I’m not sure if you’ve noticed, but we’re living in disturbing times. Black men, women and children are being killed at an alarming rate by men in uniform, those who stand up for justice and equality are deemed “alt-left” America-haters and unpatriotic and a reality TV star is our nation’s 45th president.
I believe the latter of these three issues agitates and encourages the two former, so when a podcast host recently asked me what I was teaching my daughter about President Donald Trump, I was happy to provide an honest answer.
“Nothing. I’m teaching my daughter nothing about Donald Trump.”
The first question you’re asking (I know) is “how can you not teach your daughter about the current sitting president of the United States? That’s an important part of American history she needs to know about! What is her dumb ass going to say in the first grade when asked who our nation’s president is?” And to you I reply: she will say Donald Trump is our nation’s 45th president. And it will end there.
What I will teach my daughter about is politics, democracy, power, humanity, social injustice, freedom, liberty and reform. You see, President Donald Trump knows nothing of these concepts, so the conversations can easily remain mutually exclusive.
When I was 6 years old (in 1992) as my daughter is now, I initially knew nothing about Presidents George H. W. Bush or Bill Clinton ― only their names. But after Bill Clinton was sworn into office I saw a successful, competent woman standing next to him which sparked my interest in political and social affairs. She was a woman who I came to learn had been a board chairman and the first woman ever to sit on Walmart’s Corporate Board of Directors. I didn’t look like her, but she resonated with me because she was a woman I could aspire to be.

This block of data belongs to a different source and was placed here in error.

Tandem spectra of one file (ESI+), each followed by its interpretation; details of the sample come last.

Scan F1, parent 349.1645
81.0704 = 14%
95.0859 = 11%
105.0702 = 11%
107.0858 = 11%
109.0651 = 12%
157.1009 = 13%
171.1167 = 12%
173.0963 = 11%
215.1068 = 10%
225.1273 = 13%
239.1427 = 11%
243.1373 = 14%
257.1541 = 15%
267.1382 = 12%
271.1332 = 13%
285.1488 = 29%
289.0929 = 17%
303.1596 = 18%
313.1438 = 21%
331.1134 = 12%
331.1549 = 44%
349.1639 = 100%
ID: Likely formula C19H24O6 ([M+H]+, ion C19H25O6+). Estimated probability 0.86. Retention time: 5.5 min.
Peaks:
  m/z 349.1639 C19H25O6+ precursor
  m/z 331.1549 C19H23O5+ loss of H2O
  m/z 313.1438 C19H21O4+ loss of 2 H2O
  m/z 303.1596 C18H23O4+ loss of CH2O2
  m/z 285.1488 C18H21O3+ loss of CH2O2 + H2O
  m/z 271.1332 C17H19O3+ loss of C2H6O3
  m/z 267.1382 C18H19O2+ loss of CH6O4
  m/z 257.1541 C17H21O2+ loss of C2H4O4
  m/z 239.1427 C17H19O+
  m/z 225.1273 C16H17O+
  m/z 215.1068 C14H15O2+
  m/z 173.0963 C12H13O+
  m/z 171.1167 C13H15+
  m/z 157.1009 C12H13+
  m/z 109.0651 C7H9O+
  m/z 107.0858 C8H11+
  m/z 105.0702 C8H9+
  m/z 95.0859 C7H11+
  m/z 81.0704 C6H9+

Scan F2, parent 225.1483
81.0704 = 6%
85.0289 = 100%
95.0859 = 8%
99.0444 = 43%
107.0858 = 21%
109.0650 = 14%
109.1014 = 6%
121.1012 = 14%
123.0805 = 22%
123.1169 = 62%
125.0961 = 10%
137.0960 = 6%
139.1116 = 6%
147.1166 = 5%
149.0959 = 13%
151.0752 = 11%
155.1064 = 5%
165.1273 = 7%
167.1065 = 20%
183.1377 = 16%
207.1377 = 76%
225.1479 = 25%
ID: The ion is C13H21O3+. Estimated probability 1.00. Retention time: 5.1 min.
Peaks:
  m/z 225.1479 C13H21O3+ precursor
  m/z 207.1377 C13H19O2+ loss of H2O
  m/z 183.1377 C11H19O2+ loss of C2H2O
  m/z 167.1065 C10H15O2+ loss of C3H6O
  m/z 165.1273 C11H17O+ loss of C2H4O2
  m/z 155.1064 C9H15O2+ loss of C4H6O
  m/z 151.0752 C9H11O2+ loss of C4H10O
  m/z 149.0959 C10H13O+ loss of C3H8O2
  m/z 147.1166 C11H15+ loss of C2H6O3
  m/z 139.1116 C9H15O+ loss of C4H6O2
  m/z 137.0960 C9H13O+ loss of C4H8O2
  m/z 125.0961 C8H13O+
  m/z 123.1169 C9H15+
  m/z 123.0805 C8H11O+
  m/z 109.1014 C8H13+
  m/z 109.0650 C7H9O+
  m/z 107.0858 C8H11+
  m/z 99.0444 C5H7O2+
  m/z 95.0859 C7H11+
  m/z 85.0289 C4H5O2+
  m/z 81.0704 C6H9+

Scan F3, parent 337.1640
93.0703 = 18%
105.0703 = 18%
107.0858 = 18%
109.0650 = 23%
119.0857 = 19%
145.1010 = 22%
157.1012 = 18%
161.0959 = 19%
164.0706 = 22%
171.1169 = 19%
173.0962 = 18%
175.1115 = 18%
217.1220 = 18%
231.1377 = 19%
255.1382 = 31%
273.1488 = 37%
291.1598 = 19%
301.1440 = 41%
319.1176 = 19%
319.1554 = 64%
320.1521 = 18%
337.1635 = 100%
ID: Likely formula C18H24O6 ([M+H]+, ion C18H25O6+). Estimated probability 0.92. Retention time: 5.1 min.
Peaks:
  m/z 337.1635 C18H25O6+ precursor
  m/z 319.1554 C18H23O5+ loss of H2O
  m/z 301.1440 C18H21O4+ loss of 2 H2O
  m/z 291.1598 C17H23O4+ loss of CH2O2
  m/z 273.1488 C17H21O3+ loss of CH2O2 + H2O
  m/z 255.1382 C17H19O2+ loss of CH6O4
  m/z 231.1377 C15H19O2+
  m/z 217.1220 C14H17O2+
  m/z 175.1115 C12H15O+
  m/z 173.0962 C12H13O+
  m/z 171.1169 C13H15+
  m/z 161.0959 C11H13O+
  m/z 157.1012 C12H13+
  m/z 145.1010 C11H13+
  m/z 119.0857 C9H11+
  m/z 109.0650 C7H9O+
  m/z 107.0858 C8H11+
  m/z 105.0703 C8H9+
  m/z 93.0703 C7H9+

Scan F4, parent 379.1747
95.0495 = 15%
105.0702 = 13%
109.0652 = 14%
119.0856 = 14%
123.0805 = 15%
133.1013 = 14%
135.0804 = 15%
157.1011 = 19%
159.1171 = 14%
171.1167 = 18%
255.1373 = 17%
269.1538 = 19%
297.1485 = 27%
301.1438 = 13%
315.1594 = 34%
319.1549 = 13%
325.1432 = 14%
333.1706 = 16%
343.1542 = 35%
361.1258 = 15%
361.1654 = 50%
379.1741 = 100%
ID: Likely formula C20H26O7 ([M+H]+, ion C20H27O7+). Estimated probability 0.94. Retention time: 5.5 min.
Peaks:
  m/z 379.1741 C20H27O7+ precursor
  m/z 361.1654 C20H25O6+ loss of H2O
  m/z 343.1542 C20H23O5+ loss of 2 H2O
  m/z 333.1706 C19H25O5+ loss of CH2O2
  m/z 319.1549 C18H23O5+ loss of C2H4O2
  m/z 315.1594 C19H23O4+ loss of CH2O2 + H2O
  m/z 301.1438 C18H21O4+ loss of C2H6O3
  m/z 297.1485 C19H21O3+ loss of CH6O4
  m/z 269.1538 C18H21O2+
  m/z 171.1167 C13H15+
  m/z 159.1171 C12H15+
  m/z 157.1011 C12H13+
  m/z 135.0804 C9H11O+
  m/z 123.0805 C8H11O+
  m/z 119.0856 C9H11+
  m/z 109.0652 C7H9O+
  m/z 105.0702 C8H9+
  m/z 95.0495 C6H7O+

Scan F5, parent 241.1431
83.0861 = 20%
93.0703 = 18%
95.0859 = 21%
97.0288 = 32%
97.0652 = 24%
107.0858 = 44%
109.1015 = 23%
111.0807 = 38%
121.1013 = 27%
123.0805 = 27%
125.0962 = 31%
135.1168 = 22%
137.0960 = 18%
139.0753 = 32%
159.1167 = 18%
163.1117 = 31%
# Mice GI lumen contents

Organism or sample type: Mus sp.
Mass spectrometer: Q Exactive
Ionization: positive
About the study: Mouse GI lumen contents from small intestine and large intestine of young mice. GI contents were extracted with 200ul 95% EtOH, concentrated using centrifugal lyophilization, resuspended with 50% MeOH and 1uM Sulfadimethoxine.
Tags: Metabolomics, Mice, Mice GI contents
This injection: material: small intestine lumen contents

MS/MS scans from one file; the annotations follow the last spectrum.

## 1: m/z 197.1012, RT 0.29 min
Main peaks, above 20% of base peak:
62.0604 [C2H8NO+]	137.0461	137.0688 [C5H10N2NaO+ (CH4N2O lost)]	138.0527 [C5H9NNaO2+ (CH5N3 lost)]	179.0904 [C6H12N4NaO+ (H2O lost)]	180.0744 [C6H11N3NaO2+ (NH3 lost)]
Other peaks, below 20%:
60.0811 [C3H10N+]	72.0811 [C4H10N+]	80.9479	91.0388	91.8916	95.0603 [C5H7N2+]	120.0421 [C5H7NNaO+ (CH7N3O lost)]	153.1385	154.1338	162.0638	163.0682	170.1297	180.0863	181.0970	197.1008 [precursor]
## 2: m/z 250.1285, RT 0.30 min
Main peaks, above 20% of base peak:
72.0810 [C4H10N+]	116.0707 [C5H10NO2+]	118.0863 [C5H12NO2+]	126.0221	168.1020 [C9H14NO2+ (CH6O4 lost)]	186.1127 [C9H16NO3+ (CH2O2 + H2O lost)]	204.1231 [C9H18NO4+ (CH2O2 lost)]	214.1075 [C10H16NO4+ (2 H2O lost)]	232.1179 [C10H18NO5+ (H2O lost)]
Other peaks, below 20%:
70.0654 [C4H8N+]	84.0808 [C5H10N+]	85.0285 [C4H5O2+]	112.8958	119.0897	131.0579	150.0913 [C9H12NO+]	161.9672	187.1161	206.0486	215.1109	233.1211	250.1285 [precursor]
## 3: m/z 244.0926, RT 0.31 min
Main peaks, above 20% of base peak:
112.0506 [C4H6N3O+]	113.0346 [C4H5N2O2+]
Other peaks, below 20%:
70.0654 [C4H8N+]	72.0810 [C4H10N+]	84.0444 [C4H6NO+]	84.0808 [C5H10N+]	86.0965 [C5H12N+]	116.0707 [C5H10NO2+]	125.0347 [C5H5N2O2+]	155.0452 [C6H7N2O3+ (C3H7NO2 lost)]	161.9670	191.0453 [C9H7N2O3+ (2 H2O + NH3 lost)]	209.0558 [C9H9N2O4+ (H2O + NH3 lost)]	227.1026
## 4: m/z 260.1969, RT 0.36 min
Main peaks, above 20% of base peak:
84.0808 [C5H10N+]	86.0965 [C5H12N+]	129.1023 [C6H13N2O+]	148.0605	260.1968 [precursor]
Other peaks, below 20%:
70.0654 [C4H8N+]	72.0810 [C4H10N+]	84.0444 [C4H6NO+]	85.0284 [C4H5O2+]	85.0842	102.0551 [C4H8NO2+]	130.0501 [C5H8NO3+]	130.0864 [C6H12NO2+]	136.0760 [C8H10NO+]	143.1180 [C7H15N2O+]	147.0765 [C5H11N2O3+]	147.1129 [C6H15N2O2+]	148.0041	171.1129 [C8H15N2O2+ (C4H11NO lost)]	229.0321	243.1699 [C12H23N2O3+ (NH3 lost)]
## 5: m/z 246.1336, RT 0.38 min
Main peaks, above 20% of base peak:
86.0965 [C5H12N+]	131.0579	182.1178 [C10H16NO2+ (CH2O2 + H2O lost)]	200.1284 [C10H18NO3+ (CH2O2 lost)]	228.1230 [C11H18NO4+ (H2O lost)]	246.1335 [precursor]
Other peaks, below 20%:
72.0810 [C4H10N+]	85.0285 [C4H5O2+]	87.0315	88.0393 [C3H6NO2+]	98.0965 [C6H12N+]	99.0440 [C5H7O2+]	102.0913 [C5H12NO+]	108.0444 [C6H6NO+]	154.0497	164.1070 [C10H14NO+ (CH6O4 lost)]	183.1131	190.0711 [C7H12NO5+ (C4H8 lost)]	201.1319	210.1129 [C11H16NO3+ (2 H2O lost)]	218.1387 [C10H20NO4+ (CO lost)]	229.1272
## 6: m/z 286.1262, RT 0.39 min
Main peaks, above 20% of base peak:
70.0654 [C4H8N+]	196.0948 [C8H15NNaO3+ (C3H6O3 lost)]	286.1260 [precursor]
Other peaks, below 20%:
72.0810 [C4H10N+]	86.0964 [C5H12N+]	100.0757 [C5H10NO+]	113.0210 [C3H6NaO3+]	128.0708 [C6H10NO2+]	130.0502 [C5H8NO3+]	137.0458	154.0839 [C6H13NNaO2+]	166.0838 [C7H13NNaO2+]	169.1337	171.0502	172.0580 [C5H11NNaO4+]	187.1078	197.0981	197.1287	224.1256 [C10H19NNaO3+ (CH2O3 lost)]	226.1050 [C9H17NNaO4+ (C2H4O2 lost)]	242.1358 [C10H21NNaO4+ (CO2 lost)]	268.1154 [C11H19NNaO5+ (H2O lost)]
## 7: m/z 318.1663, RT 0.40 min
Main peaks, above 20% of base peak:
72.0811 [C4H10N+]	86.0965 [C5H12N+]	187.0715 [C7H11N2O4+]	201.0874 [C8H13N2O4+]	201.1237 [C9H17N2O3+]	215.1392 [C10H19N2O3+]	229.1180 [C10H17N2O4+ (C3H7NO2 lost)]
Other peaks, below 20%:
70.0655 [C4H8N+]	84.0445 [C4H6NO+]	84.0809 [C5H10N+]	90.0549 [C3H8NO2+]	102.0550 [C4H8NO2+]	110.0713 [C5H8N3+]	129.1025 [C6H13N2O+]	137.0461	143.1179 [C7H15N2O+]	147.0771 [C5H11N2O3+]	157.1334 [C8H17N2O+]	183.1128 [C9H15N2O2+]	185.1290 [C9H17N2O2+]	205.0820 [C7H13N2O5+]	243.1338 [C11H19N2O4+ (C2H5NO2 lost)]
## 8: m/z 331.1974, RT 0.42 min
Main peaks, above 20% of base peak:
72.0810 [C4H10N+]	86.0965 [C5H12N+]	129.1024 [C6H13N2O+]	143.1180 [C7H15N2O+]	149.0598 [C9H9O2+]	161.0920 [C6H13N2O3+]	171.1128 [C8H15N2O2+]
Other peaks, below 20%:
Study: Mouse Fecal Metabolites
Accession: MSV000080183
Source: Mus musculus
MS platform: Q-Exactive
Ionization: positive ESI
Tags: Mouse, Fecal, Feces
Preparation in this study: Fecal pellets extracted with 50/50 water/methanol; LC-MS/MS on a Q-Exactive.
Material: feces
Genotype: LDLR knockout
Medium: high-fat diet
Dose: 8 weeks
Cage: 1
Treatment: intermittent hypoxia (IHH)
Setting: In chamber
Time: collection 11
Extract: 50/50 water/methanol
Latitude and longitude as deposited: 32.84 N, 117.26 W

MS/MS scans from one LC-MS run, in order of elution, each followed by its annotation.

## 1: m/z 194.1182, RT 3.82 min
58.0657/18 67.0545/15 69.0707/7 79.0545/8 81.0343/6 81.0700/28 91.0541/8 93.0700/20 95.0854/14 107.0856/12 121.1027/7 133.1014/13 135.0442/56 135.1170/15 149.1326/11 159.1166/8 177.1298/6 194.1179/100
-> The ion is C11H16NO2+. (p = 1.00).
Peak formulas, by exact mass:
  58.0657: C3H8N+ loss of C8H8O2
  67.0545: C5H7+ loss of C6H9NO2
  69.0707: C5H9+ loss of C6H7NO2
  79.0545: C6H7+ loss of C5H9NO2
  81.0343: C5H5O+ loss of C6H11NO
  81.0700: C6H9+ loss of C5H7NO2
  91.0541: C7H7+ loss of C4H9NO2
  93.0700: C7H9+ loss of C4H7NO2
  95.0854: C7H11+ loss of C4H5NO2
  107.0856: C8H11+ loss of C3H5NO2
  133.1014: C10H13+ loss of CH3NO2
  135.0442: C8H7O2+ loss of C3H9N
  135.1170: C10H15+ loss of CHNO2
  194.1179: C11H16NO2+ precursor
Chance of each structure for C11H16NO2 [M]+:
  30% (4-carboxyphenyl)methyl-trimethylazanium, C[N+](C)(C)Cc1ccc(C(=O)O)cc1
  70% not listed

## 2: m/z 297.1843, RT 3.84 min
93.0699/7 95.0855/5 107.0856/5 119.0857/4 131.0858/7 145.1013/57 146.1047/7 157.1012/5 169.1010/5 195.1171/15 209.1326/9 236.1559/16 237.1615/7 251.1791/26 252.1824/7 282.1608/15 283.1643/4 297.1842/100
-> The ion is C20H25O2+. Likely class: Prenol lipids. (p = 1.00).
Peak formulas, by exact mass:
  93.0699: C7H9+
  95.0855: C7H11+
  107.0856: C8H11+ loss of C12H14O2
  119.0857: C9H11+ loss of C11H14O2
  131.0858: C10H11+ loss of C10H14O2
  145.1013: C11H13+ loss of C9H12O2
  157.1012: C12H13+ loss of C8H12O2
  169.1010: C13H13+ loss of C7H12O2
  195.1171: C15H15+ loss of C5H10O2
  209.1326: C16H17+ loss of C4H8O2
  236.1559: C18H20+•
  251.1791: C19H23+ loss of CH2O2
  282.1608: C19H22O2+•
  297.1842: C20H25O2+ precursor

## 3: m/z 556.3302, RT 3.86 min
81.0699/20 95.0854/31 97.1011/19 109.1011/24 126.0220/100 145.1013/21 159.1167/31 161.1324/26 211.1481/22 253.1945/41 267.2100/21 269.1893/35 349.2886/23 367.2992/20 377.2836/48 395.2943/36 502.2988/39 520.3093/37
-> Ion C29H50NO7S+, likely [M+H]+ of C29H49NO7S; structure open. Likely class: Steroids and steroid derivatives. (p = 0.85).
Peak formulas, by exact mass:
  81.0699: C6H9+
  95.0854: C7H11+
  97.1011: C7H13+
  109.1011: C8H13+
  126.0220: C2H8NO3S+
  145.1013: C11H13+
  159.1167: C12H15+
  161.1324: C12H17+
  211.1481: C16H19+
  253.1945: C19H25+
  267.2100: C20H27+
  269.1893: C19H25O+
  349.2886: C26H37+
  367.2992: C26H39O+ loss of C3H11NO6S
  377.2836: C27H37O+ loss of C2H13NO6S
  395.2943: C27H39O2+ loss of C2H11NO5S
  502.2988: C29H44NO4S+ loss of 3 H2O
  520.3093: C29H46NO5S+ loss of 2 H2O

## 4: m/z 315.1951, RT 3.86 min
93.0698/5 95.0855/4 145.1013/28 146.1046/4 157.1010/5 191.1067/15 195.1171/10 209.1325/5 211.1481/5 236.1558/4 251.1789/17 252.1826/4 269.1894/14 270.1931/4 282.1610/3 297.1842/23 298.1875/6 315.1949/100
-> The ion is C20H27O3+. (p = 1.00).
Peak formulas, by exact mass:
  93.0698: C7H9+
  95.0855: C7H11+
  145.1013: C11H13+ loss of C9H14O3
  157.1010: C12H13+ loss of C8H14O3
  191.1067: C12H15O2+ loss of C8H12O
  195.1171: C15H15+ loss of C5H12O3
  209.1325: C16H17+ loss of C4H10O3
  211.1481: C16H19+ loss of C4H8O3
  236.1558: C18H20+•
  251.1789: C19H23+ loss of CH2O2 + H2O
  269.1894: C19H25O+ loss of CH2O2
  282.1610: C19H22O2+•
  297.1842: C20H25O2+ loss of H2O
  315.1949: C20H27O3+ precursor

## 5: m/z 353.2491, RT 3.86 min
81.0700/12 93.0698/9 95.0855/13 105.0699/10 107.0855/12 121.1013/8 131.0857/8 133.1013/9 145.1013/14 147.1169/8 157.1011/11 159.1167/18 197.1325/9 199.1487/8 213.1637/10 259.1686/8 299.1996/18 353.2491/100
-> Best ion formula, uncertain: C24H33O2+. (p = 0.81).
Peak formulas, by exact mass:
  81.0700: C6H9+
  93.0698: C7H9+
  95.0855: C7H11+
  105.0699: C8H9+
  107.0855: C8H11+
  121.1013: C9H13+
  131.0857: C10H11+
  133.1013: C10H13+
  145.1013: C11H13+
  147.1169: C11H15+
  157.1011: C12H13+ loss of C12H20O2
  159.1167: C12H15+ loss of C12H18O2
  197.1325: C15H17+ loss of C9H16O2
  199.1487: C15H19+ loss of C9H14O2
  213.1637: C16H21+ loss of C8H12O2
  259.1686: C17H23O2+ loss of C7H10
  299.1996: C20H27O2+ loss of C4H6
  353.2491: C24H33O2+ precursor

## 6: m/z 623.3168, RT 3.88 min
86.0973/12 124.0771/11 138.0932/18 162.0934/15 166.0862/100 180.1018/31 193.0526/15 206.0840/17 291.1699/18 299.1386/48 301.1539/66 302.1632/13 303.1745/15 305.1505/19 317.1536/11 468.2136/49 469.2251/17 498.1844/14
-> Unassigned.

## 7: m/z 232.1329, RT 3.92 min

In comparison, my daughter has Melania Trump.
For that, I feel sorry for her.
So honestly, as it should be, it will be up to me to teach my daughter about political and social decency. I could teach her when an American citizen peacefully protests police brutality against people of color, he shouldn’t be called a “son of a bitch.” Or when people are dying due to natural disasters against their control, they shouldn’t be chastised for disrupting the nation’s economy. Or that the murdering of an LGBTQ American citizen shouldn’t be a joke, and citizens shouldn’t fear that a nuclear war with another country depends on whether their president received enough retweets that morning.
I could teach her all those things and more, but I won’t. My point simply is this: we parents can choose to sigh and scoff at every Trump blooper on the morning news, or we can internalize our angst and use the countless moments he’ll give us for the next three years as coachable moments. Let’s teach our children nothing about Donald Trump, but everything about the process which got him elected, the world we live in and what our nation is supposed to stand for, so their generation doesn’t make the same dumb ass mistake.